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L.A. mulls 10-cent fee for each paper bag taken at checkout line

April 4, 2012 |  8:01 am

L.A. mulls 10-cent fee for each paper bag taken at checkout line

This post has been updated. See the note below for details.

A key committee of the Los Angeles City Council will consider a proposal Wednesday to charge supermarket customers 10 cents for each paper bag they take on their way out of the checkout line.

City Administrative Officer Miguel Santana, the city’s top budget analyst, recommended the fee as an alternative to an outright ban on paper supermarket bags.

While Santana said he is comfortable with a pending proposal to prohibit plastic grocery bags, he warned in a memo that a ban on paper bags would limit the choices of L.A. consumers.

“To our knowledge, very few communities have enacted a single-use [bag] ban that includes plastic and paper,” he wrote to the council’s Energy and Environment Committee, which will take up both the ban and the fee.

Santana’s recommendation is at odds with last year’s decision by the Board of Public Works, a five-member panel appointed by Mayor Antonio Villaraigosa. The board, which oversees the Bureau of Sanitation, recommended in October that the council ban both paper and plastic, saying such a move would improve the environment by keeping bags out of the ocean and other waterways.

That more sweeping proposal is backed by environmental groups such as Heal the Bay. Either strategy would apply to an estimated 7,500 stores, including supermarket chains, independent grocers, retailers that have pharmacies and convenience stores with a limited line of food products.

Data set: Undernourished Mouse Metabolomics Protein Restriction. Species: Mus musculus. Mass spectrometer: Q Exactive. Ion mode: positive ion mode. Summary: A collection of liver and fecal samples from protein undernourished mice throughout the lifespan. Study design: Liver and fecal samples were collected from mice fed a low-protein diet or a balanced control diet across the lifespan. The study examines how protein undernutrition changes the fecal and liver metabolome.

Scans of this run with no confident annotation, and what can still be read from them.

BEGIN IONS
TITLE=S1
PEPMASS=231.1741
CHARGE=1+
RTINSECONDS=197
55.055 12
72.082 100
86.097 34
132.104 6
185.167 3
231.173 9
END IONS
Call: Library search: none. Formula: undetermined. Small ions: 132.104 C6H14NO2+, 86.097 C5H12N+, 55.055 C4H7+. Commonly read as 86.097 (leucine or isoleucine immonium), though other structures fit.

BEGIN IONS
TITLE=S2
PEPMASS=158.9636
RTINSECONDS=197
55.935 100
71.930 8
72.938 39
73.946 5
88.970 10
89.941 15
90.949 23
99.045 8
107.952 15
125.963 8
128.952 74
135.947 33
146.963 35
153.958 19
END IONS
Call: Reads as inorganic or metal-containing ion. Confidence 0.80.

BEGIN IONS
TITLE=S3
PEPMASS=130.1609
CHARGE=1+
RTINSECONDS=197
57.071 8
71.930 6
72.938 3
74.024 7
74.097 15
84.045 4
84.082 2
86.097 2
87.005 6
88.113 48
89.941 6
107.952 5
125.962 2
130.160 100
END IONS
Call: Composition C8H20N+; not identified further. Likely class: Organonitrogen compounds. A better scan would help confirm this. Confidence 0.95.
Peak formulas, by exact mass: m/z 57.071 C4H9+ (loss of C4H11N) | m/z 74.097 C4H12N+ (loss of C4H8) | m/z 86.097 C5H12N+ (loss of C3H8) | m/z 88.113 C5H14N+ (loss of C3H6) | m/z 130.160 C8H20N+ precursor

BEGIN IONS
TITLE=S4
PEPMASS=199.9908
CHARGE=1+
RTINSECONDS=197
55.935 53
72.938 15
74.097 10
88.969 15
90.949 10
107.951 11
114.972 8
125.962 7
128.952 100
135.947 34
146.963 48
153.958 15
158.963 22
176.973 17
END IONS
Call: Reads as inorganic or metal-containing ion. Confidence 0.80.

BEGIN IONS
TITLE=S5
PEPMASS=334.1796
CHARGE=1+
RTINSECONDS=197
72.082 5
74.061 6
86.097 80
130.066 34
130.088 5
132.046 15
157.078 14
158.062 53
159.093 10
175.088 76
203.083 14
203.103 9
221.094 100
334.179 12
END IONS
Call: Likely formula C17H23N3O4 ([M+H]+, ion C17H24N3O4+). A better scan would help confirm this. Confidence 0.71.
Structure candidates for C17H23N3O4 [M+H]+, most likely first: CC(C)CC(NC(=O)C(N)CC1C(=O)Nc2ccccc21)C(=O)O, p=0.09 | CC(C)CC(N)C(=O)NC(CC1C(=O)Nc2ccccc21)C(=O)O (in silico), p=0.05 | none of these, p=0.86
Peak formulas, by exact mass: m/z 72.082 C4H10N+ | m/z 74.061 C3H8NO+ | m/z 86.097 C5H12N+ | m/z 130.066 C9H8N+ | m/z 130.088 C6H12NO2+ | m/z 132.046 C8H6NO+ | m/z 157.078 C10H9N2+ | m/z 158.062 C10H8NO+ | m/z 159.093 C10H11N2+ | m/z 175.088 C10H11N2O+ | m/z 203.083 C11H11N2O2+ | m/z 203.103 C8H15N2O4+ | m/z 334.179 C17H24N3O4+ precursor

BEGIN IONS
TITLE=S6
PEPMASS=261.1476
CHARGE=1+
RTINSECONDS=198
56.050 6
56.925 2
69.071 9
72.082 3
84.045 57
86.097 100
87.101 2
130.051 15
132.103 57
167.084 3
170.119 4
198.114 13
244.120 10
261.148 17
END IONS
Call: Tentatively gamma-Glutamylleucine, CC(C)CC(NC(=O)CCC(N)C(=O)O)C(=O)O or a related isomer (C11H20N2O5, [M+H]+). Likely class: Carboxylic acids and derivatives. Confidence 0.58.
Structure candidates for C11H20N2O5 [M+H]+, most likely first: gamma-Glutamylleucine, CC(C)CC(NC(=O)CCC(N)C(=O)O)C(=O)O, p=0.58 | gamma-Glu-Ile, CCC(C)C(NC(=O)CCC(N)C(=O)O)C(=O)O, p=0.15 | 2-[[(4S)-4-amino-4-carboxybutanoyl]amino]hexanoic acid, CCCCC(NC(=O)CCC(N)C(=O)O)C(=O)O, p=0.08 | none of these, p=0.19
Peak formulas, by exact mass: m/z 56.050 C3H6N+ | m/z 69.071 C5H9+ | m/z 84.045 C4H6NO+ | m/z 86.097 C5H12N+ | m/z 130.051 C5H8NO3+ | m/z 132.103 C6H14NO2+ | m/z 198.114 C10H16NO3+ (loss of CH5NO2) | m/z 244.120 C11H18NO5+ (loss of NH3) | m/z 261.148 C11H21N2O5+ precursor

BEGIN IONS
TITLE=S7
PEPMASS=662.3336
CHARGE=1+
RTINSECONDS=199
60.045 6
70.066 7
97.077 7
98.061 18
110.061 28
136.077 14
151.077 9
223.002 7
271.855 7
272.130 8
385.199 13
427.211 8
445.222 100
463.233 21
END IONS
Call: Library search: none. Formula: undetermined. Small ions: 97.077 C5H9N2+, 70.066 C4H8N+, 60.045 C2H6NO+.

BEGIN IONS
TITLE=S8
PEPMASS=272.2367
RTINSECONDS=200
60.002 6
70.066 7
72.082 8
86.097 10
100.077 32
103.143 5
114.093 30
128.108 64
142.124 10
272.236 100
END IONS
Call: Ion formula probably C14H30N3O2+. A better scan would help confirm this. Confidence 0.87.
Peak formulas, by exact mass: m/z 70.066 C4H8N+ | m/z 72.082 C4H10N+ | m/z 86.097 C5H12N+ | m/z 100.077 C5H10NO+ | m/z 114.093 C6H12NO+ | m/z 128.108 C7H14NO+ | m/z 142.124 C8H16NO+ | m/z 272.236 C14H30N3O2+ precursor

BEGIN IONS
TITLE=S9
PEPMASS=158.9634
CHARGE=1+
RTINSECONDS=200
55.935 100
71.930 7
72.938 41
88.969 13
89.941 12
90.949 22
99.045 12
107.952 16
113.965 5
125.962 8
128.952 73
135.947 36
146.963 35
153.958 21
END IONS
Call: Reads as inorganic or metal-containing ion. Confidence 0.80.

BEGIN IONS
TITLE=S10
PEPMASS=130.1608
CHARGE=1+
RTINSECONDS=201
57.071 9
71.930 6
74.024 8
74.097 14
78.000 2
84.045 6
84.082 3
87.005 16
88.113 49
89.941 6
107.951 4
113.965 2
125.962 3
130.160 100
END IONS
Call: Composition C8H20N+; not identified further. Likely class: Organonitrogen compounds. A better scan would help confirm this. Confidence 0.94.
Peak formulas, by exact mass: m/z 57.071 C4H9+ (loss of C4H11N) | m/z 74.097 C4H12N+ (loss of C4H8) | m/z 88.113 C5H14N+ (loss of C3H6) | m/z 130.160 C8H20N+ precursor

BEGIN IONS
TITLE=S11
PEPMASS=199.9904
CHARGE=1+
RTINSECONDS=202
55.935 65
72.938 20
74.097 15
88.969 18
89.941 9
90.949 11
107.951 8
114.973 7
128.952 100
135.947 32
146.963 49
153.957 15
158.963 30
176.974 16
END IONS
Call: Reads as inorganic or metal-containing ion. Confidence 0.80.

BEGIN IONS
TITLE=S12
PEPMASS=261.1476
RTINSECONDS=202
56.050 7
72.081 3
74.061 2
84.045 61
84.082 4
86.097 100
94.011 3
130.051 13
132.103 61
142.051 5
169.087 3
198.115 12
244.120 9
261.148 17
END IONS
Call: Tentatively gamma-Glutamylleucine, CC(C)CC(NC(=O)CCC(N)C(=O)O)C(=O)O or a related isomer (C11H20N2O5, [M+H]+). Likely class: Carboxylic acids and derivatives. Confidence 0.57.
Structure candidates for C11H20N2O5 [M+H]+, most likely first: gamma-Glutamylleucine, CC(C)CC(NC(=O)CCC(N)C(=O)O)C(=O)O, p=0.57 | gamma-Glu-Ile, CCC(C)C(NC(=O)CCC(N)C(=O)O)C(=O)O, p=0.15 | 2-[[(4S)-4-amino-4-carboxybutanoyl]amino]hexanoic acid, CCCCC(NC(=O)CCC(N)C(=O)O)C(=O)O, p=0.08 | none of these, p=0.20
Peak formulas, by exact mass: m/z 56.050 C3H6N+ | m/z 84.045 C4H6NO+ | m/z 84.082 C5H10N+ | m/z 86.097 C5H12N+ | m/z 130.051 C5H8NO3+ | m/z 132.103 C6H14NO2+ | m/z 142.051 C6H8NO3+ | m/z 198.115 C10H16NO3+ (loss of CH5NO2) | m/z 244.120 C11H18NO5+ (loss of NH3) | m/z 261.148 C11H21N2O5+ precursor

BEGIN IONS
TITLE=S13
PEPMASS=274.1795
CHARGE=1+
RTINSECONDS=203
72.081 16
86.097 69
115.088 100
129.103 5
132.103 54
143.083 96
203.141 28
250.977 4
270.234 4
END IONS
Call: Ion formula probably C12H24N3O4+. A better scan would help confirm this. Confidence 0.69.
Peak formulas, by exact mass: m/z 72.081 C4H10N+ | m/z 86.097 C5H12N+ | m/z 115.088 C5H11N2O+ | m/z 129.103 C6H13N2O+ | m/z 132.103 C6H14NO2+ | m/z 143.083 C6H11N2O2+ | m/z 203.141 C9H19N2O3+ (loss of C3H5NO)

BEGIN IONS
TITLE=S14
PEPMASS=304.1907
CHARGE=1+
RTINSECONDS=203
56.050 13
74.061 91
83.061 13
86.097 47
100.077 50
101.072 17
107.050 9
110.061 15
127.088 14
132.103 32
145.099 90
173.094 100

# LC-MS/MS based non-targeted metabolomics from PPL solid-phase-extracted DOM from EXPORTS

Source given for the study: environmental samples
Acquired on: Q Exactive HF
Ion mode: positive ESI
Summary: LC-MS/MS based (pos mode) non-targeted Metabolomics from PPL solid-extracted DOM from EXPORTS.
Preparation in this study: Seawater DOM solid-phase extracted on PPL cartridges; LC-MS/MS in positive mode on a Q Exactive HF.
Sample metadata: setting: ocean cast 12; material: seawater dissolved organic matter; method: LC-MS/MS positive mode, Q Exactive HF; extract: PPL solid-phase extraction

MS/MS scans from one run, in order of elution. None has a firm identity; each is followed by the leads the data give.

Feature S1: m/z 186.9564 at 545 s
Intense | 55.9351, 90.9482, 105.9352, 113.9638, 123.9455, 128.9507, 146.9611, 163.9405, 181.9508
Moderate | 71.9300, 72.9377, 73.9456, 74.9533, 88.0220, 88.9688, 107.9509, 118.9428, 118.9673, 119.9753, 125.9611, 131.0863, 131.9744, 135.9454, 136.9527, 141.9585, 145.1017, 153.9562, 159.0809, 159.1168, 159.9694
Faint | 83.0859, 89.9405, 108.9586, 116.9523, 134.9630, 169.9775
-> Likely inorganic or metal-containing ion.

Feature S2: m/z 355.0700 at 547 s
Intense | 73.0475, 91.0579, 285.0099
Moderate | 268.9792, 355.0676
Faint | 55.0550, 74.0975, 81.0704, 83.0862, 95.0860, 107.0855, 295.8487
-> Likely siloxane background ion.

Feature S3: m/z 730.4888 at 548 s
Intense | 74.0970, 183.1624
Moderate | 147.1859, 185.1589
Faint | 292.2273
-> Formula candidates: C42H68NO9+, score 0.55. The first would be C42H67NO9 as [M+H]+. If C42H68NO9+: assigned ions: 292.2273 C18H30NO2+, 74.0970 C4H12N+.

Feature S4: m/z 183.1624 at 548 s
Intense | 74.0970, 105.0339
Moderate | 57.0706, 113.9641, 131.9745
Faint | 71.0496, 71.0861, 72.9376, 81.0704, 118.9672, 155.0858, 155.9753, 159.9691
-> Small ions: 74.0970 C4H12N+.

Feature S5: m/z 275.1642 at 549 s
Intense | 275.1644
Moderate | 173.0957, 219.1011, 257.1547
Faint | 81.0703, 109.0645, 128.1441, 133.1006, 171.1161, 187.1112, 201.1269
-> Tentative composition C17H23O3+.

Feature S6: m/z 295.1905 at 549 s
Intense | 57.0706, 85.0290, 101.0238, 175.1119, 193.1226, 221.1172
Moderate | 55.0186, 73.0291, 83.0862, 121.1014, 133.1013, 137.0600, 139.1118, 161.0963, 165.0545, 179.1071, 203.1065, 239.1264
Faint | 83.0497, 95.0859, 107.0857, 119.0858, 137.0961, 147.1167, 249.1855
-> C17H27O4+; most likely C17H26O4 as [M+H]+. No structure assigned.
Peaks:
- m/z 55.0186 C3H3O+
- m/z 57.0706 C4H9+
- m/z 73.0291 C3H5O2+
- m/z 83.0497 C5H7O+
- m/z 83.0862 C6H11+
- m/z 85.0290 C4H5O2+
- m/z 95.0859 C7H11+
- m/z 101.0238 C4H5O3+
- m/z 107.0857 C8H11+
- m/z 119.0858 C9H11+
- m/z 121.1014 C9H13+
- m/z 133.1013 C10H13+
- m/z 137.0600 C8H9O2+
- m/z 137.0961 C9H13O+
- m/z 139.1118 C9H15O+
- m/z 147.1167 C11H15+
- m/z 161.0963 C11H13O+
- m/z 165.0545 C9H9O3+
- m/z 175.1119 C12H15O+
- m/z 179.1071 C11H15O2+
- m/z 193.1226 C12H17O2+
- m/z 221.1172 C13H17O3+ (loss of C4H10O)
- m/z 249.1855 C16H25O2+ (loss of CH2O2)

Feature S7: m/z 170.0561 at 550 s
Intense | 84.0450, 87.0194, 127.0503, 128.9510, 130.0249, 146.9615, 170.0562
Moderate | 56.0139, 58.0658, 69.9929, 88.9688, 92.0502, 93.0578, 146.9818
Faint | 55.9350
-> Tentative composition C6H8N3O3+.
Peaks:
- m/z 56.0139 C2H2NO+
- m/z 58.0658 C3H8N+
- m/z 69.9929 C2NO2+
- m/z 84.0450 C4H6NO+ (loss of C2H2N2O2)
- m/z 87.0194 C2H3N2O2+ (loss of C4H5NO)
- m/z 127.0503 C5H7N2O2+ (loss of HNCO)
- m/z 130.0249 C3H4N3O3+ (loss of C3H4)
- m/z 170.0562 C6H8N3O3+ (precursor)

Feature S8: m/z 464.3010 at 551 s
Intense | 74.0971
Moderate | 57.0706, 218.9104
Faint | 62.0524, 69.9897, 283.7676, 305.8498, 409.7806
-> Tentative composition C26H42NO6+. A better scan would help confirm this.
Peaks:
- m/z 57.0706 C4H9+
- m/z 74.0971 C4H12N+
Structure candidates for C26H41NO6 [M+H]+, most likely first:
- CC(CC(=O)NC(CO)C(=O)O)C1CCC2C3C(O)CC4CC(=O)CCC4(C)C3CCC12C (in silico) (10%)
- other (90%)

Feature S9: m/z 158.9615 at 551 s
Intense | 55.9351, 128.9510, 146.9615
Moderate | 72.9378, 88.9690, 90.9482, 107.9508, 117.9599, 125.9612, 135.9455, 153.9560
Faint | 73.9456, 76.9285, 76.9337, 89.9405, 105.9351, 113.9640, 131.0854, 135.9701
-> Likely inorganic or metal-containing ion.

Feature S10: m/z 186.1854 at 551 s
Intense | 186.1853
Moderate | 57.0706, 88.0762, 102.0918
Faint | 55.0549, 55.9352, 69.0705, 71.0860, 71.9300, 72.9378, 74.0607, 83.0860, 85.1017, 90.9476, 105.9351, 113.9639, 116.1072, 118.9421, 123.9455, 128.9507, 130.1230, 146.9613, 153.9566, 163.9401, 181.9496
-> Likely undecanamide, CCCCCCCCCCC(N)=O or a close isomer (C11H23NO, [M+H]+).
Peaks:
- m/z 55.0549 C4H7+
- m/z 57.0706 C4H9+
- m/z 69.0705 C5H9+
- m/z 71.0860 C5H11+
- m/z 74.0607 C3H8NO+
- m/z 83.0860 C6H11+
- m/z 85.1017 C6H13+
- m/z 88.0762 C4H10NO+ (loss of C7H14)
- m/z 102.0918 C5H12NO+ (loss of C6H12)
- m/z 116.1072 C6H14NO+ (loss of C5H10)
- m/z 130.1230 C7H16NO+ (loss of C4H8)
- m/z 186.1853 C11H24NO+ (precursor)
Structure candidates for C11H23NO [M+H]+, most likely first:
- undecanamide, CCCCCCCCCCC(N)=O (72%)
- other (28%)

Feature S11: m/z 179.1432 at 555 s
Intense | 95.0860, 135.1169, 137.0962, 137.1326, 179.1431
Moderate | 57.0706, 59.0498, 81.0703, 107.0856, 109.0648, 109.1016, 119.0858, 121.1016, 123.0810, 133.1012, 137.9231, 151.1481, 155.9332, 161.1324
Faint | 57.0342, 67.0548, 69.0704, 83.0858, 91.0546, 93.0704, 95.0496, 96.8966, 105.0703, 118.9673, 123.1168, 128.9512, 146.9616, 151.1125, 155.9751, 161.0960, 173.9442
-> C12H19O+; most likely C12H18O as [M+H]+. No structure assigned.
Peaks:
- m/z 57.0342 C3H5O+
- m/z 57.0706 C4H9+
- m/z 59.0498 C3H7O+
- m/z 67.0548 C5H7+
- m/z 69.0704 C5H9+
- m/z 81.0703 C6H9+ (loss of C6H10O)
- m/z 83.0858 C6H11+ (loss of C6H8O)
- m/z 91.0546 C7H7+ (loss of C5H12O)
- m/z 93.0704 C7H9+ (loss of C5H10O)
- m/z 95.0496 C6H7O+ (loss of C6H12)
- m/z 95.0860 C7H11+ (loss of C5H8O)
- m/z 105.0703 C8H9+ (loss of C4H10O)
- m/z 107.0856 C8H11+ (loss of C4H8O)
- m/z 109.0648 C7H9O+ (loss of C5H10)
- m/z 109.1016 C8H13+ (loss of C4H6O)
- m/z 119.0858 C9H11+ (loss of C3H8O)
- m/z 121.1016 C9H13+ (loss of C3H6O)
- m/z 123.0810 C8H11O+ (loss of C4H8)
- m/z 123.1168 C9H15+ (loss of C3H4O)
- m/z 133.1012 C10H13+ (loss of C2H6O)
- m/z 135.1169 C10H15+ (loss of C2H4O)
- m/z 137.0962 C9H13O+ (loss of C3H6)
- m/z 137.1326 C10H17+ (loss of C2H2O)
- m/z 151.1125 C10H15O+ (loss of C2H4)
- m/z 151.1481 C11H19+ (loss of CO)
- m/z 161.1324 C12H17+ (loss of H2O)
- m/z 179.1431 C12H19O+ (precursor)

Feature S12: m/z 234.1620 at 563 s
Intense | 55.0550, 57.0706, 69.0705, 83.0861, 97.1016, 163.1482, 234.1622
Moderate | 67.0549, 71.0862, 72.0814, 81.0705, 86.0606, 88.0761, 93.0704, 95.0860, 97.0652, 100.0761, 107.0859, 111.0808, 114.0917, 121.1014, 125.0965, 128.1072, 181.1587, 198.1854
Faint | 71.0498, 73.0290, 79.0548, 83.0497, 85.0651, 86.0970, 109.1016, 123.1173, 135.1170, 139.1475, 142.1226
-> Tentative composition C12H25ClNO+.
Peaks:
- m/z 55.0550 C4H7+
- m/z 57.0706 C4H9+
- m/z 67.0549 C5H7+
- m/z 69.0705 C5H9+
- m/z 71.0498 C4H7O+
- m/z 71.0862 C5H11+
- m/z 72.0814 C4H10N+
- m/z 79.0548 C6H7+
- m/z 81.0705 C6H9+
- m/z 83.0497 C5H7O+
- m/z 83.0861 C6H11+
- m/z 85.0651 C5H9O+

Business groups have been fighting the bag ban, saying it would harm the local economy during an economic downturn. Crown Poly, a manufacturing company based in Huntington Park, warned the proposed ordinance would cause it to eliminate somewhere between 20 and 130 positions.

“It’s going to negatively impact the company to the point where people would lose their jobs,” said Crown Poly general manager Cathy Browne.

[Updated, 12:20 p.m. April 4: Villaraigosa came out Wednesday in favor of a ban on both paper and plastic bags, calling them “a big source of pollutants.” But he also said that the county’s law, which prohibits plastic but not paper in unincorporated areas, may cause the city to take a similar approach.

“There needs to be consistency within the area and these are the things you have to weigh when considering the issue,” said Villaraigosa, in a statement provided by spokesman Peter Sanders.]

The bag issue is the first controversial proposal to come before the council's energy committee since Councilman Jose Huizar was named as its new chairman.

Council President Herb Wesson put Huizar in charge of the panel three months ago. Huizar replaced Councilwoman Jan Perry, who had called for more study of the bag ban last year.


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-- David Zahniser at Los Angeles City Hall

Photo: Ralphs employee Miguel Andelon bags groceries for a customer in paper bags at Ralphs in Malibu. Credit: Allen J. Schaben / Los Angeles Times